If the big bang theory is an explanation on how the universe was created, then what existed before the big bang occurred? In this file photo taken on Sept. 19, 2013, theoretical physicist Stephen Hawking poses for a picture ahead of a gala screening of the documentary "Hawking," a film about the scientist's life. Stephen Hawking, one of the world's foremost theoretical physicists, has died at age 76. On the cover of the Oxford Dictionary of Scientists, Hawking appeared with Einstein and Madame Curie, an apt demonstration of his renown. For decades, Hawking was confined to a wheelchair by a form of amyotrophic lateral sclerosis, or Lou Gehrig's Disease, a neurological disease that handcuffs movement.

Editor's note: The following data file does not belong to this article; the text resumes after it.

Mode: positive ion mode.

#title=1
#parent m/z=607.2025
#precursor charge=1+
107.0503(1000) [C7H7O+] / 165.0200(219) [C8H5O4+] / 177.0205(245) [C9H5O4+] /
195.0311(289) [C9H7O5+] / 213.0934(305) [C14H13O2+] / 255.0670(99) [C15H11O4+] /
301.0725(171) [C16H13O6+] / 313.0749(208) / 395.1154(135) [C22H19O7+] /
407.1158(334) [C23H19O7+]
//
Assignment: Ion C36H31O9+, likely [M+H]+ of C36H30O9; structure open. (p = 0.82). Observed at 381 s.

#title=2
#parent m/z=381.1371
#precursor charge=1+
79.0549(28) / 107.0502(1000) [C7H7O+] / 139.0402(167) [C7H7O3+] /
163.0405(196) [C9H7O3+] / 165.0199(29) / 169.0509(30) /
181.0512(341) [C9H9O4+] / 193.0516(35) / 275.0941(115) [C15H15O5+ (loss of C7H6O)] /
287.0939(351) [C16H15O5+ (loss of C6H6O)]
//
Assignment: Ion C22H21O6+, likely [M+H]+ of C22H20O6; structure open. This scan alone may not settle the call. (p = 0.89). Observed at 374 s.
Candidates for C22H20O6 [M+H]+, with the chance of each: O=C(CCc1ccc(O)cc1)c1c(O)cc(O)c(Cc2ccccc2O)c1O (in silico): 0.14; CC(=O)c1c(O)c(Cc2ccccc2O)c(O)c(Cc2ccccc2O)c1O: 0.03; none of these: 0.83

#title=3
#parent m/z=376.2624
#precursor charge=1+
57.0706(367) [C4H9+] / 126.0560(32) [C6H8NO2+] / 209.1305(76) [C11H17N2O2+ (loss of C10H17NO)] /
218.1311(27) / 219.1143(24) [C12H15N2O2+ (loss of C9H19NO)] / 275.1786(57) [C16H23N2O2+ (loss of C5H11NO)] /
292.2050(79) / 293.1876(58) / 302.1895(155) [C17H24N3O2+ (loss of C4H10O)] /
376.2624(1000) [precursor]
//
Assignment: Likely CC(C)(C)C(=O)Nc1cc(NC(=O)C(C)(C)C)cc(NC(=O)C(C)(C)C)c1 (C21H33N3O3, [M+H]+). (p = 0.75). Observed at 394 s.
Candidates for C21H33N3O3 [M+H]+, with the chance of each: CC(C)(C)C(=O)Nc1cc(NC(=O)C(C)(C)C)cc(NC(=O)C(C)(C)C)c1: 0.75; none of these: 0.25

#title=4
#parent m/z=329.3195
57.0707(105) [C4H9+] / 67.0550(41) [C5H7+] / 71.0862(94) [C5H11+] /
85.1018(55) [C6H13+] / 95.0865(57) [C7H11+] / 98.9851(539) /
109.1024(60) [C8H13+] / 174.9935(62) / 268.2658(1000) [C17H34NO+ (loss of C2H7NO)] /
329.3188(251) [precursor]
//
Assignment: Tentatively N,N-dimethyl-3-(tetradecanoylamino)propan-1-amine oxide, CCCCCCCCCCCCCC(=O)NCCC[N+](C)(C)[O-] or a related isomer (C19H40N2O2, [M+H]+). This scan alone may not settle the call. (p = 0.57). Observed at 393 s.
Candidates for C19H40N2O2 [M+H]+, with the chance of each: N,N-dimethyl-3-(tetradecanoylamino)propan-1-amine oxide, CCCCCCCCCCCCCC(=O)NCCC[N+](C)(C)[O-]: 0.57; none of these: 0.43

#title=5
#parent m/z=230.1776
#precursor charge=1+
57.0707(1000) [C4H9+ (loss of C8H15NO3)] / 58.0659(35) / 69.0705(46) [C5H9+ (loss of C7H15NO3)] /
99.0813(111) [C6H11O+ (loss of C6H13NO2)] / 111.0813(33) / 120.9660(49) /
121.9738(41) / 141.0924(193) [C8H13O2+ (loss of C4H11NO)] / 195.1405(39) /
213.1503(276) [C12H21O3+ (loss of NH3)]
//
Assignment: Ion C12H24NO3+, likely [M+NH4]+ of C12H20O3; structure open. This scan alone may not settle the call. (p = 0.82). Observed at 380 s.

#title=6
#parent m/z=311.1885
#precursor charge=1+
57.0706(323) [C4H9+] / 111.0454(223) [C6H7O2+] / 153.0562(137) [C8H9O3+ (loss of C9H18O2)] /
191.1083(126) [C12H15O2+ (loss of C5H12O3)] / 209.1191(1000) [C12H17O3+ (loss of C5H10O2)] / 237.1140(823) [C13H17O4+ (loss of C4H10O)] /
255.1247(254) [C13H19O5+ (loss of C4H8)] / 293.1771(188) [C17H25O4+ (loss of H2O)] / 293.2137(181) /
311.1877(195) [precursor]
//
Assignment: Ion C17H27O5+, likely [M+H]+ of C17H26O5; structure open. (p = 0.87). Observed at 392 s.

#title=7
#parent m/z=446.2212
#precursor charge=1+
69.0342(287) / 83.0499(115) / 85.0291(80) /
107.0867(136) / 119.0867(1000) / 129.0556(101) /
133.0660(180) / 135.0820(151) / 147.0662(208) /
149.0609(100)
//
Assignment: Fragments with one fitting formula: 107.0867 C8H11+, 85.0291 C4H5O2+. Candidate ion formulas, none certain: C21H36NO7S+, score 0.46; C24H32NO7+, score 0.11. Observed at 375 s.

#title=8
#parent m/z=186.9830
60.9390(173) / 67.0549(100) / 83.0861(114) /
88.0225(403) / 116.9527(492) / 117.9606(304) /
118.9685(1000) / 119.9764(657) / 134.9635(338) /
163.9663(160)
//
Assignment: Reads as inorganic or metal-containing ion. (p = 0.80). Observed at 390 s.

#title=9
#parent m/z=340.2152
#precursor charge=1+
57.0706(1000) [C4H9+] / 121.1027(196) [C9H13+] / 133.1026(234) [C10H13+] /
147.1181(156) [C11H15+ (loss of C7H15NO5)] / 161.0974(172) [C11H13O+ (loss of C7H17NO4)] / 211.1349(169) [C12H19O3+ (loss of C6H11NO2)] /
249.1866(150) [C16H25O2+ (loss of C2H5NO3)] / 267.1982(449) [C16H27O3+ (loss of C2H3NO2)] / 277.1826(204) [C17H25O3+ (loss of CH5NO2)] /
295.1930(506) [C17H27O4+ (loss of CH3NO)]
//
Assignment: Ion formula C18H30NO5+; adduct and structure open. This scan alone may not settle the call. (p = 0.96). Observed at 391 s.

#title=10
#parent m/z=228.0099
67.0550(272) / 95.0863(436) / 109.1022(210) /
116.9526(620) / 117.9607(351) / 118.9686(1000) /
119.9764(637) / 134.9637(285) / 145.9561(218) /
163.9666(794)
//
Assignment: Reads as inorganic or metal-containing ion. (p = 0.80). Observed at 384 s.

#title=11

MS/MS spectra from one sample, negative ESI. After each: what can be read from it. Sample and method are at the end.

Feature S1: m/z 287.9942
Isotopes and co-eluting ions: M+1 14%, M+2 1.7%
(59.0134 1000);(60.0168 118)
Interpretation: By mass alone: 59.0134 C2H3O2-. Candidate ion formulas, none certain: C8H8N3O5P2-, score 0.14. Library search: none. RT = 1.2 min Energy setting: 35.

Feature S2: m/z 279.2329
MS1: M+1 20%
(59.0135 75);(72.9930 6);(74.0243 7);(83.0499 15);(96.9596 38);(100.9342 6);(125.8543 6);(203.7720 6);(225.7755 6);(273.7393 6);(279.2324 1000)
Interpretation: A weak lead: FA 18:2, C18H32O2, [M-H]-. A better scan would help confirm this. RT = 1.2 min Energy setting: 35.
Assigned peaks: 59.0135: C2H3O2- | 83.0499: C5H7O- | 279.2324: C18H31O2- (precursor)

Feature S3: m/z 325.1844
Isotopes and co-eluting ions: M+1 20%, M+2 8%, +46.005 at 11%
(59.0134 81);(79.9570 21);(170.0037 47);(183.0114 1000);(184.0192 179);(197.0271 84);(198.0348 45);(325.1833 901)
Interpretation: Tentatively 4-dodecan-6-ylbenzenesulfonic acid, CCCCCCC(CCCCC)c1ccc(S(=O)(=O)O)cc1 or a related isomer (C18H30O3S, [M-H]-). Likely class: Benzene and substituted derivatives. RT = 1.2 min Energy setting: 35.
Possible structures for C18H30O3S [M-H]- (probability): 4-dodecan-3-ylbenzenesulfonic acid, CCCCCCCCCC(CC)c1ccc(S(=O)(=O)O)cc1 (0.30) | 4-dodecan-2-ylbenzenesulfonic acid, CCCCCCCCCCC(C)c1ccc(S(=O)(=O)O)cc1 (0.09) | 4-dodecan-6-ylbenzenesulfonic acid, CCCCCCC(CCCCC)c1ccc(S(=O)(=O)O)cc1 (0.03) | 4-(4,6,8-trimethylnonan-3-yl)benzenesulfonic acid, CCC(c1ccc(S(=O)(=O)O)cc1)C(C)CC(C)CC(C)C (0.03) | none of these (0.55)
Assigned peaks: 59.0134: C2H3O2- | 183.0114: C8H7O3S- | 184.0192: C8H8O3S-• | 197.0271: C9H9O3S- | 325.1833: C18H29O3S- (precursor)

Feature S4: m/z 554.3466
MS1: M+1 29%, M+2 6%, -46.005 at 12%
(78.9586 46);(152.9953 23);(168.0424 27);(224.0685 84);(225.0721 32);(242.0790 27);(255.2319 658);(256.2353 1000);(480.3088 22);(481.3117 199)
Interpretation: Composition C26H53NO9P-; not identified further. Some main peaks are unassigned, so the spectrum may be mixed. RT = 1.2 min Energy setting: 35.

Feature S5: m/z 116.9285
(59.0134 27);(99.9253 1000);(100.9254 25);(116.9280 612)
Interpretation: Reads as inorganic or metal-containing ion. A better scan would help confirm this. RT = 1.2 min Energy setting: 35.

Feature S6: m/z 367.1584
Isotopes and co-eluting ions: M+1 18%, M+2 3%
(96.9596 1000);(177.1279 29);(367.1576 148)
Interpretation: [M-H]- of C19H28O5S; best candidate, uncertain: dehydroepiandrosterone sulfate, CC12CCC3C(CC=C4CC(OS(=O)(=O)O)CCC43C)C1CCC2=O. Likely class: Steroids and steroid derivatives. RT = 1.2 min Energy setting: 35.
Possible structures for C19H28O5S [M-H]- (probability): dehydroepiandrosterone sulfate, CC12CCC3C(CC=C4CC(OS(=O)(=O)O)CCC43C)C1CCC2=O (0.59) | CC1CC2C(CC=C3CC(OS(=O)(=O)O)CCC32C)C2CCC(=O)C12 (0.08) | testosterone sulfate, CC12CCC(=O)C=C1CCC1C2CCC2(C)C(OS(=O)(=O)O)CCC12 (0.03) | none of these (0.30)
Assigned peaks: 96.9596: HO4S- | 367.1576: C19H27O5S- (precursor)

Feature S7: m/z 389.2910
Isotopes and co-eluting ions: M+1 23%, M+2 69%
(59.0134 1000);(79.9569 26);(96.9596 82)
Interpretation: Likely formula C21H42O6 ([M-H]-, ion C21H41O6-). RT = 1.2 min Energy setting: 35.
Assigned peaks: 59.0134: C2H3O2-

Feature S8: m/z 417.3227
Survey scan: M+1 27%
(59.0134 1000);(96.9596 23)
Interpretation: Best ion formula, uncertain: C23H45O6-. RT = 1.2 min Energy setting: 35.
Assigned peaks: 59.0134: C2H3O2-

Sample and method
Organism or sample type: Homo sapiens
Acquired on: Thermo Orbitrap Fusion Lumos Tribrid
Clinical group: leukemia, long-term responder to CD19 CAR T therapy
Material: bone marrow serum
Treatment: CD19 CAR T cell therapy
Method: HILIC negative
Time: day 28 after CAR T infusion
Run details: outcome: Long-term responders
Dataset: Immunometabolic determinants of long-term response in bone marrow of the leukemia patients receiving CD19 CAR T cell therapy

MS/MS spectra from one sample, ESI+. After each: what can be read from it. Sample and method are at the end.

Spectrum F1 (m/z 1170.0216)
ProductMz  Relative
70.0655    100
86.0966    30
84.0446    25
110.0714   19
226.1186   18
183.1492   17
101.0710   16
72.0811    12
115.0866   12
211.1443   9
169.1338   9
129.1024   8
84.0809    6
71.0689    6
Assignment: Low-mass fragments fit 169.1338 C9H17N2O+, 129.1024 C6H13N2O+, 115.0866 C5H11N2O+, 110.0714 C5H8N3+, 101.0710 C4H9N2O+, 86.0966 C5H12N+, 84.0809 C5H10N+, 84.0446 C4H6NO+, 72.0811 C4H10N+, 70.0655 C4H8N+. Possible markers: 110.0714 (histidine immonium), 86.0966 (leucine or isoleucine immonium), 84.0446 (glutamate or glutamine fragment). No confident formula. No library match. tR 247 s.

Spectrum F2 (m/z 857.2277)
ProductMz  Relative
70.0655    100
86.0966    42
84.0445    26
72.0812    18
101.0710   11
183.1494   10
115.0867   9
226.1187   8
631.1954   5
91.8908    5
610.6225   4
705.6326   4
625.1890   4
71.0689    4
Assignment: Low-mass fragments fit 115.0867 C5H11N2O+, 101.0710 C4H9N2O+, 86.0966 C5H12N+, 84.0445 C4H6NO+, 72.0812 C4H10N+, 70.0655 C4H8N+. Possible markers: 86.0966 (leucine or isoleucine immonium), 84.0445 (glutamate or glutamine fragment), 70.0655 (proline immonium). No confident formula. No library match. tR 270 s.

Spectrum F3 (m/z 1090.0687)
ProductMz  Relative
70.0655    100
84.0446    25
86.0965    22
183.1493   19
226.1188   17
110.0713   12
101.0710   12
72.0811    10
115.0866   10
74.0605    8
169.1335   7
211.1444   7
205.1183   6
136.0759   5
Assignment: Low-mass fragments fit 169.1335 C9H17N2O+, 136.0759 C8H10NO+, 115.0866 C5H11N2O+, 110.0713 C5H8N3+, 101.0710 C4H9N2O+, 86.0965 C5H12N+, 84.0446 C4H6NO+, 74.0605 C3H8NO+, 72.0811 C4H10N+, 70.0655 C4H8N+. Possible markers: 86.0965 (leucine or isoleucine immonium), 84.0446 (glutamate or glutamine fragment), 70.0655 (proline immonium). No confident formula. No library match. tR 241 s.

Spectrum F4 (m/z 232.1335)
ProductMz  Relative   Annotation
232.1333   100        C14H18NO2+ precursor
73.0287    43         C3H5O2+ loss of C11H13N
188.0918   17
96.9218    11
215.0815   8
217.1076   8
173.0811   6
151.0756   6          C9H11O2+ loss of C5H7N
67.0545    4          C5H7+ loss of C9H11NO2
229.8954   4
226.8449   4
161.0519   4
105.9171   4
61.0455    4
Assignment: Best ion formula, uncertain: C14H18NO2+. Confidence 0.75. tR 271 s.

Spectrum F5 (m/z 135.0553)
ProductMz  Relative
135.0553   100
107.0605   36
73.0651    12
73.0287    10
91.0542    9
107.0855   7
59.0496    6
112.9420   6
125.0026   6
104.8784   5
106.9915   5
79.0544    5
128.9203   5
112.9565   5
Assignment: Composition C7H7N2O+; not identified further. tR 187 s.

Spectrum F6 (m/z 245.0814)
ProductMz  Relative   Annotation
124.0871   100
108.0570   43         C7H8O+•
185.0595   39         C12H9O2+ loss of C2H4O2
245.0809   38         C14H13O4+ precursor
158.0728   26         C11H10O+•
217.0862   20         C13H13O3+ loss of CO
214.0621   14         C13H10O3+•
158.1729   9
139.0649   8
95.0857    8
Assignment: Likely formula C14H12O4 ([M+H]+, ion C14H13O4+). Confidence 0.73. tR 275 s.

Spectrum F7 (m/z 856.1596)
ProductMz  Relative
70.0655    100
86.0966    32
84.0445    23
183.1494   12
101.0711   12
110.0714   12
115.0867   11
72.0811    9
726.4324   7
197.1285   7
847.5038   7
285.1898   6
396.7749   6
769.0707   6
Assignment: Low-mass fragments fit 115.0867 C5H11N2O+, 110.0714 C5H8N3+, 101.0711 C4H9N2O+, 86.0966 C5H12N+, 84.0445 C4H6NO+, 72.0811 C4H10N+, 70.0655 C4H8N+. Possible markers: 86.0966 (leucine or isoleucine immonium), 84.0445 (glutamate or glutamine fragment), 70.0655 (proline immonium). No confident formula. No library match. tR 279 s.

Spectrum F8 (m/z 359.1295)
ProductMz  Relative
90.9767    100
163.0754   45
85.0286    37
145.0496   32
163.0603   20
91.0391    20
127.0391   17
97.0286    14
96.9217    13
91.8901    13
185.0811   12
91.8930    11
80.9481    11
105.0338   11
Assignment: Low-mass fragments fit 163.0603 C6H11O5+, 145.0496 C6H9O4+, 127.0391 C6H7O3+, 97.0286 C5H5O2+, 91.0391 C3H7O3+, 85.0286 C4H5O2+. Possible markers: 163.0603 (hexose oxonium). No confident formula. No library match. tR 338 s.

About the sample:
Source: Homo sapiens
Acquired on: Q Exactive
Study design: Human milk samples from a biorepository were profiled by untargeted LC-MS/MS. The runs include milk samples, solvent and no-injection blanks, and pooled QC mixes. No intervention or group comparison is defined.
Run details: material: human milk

Stephen William Hawking CH CBE FRS FRSA (8 January 1942 – 14 March 2018) was an English theoretical physicist, cosmologist, author and Director of Research at the Centre for Theoretical Cosmology within the University of Cambridge. His scientific works included a collaboration with Roger Penrose on gravitational singularity theorems in the framework of general relativity and the theoretical prediction that black holes emit radiation, often called Hawking radiation. Hawking was the first to set out a theory of cosmology explained by a union of the general theory of relativity and quantum mechanics. He was a vigorous supporter of the many-worlds interpretation of quantum mechanics. Hawking was an Honorary Fellow of the Royal Society of Arts (FRSA), a lifetime member of the Pontifical Academy of Sciences, and a recipient of the Presidential Medal of Freedom, the highest civilian award in the United States. In 2002, Hawking was ranked number 25 in the BBC's poll of the 100 Greatest Britons. He was the Lucasian Professor of Mathematics at the University of Cambridge between 1979 and 2009 and achieved commercial success with works of popular science in which he discusses his own theories and cosmology in general. His book, A Brief History of Time, appeared on the British Sunday Times best-seller list for a record-breaking 237 weeks. Hawking had a rare early-onset slow-progressing form of motor neurone disease (also known as amyotrophic lateral sclerosis and Lou Gehrig's disease), that gradually paralysed him over the decades. Even after the loss of his speech, he was still able to communicate through a speech-generating device, initially through use of a hand-held switch, and eventually by using a single cheek muscle. Hawking was born on 8 January 1942 in Oxford to Frank (1905–1986) and Isobel Hawking (née Walker; 1915–2013). Despite their families' financial constraints, both parents attended the University of Oxford, where Frank read medicine and Isobel read Philosophy, Politics and Economics. The two met shortly after the beginning of the Second World War at a medical research institute where Isobel was working as a secretary and Frank was working as a medical researcher. They lived in Highgate; but, as London was being bombed in those years, Isobel went to Oxford to give birth in greater safety. Hawking had two younger sisters, Philippa and Mary, and an adopted brother, Edward. In 1950, when Hawking's father became head of the division of parasitology at the National Institute for Medical Research, Hawking and his family moved to St Albans, Hertfordshire.